Latin’s Math Stars Try Their Hand at the AIME


Marin Creamer, Staff Writer

After taking the American Mathematics Competition (AMC), juniors Mark Miller, Tushar Patel, Sujan Garapati, and senior Will Cravitz qualified to take the American Invitational Mathematics Examination (AIME) on March 11. The 3 hour test consists of 15 challenging problems with solutions ranging from any integer between 0 and 999. Participant Will Cravitz says, “The AIME is the second test in a series of four that ultimately chooses who will compete for the US in the International Mathematical Olympiad.” The final test, the IMO, includes six American students. 
Tushar Patel, who took the AIME for his first time as a sophomore, shares his experience: “I was very unprepared by the time of the test.” Unlike most of his competitors, he took the test over Project Week in Oregon. With unique circumstances, while taking the test, Tushar answered 3 out of 15 correct. Looking back on last year, Tushar decided to approach the AIME differently this year; he says, “I have completed several practice tests as well as an online course.” With more practice and a familiarity with the test, Tushar says,  “I hope to get at least 8 questions right this year.”
Mark prepared for the AIME too. Similar to Tushar’s studying strategy, Mark says, “I plan to try some problems from previous years to get a sense of the type of questions asked.” By creating a familiarity with the test in general, Mark hopes to increase his performance. He says, “The amount of time given already suggests that the problems on this test are challenging, but I would also say that they require a lot more creative problem solving when compared with other math tests.” Because of the difficulty of the test, he concludes, “I’m just looking forward to trying some interesting problems.”
Unlike Tushar, Will says, “I don’t plan on preparing too much for the AIME.” He elaborates, “I view these types of competitions with more of a nothing-to-lose mentality. The problems are really difficult for me, but there’s no downside to working on them for a few hours just to see what I can do.” Rather than get hung up on the difficulty of the test, Will participates to push himself. He says, “It’s a humbling experience as well. I’ve always viewed math as one of my strongest/favorite subjects, and taking a test like the AIME reminds me of how I’ve barely scraped the surface of the field.” The test offers Will the opportunity to delve into topics that “Latin’s math curriculum doesn’t cover.”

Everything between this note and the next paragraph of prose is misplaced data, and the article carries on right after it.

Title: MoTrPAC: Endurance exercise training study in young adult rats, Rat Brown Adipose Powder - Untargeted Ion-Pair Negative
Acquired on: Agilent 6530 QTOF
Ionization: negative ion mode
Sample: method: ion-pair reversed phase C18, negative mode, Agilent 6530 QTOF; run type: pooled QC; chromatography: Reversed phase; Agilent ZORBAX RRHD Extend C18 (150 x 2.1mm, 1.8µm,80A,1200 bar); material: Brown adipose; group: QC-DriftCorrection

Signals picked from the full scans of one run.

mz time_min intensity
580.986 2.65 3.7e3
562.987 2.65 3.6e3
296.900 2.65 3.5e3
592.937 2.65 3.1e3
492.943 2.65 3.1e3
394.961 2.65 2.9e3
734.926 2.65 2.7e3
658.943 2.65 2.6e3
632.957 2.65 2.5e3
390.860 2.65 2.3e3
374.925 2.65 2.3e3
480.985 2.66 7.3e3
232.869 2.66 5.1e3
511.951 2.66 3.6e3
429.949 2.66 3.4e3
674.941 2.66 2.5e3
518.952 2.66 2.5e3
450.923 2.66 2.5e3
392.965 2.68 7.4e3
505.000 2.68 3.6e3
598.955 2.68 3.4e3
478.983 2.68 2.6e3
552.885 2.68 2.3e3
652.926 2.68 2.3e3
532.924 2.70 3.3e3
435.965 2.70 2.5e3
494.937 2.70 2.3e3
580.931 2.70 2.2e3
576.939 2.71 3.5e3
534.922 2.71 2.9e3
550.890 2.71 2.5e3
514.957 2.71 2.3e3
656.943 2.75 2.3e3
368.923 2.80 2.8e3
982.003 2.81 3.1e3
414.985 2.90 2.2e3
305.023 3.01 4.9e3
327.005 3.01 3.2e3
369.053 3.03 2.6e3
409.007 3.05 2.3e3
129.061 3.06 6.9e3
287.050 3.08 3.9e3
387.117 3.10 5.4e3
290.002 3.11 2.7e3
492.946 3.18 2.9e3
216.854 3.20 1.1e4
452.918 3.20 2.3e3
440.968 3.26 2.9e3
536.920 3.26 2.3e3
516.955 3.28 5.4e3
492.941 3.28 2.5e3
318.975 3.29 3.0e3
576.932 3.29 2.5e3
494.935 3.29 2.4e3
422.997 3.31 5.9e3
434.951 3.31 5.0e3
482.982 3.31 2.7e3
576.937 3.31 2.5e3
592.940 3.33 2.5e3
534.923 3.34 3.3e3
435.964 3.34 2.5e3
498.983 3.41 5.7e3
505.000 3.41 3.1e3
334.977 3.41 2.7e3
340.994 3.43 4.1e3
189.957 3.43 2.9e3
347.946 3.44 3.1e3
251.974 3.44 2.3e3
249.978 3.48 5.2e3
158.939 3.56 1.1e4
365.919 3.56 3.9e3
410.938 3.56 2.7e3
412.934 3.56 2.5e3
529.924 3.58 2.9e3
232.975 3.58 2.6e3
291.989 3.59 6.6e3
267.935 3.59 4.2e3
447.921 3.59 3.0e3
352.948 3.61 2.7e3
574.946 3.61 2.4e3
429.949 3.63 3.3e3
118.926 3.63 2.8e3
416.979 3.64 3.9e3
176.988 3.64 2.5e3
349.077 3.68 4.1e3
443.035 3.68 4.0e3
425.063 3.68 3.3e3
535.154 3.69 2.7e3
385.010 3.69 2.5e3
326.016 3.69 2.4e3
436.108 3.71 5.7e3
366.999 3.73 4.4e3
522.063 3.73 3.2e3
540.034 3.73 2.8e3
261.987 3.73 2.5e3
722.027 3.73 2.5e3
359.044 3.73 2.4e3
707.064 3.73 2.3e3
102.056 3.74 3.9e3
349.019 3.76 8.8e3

Like Will, this is Sujan’s first year competing. Prior to taking the exam, he says, “I have never taken the AIME test, so I don’t really know how it works. I have not done anything to prepare for this test and I did not really do anything to prepare for the previous test.” 
Since finishing the test, the competitors reflect on their performance before the results are released. Will says, “The first page of questions weren’t easy, but they were manageable enough to think about and work on. Once I got to the second page with about an hour left, I started to reach the questions that I didn’t have too many strategies for, and I was pretty burned out from working so long.” He feels the combination of the problems increasing in difficulty and the duration of the exam made the final questions more challenging. While Will expresses the intensity of the test, he says, “I think overall it went a little better than I expected.”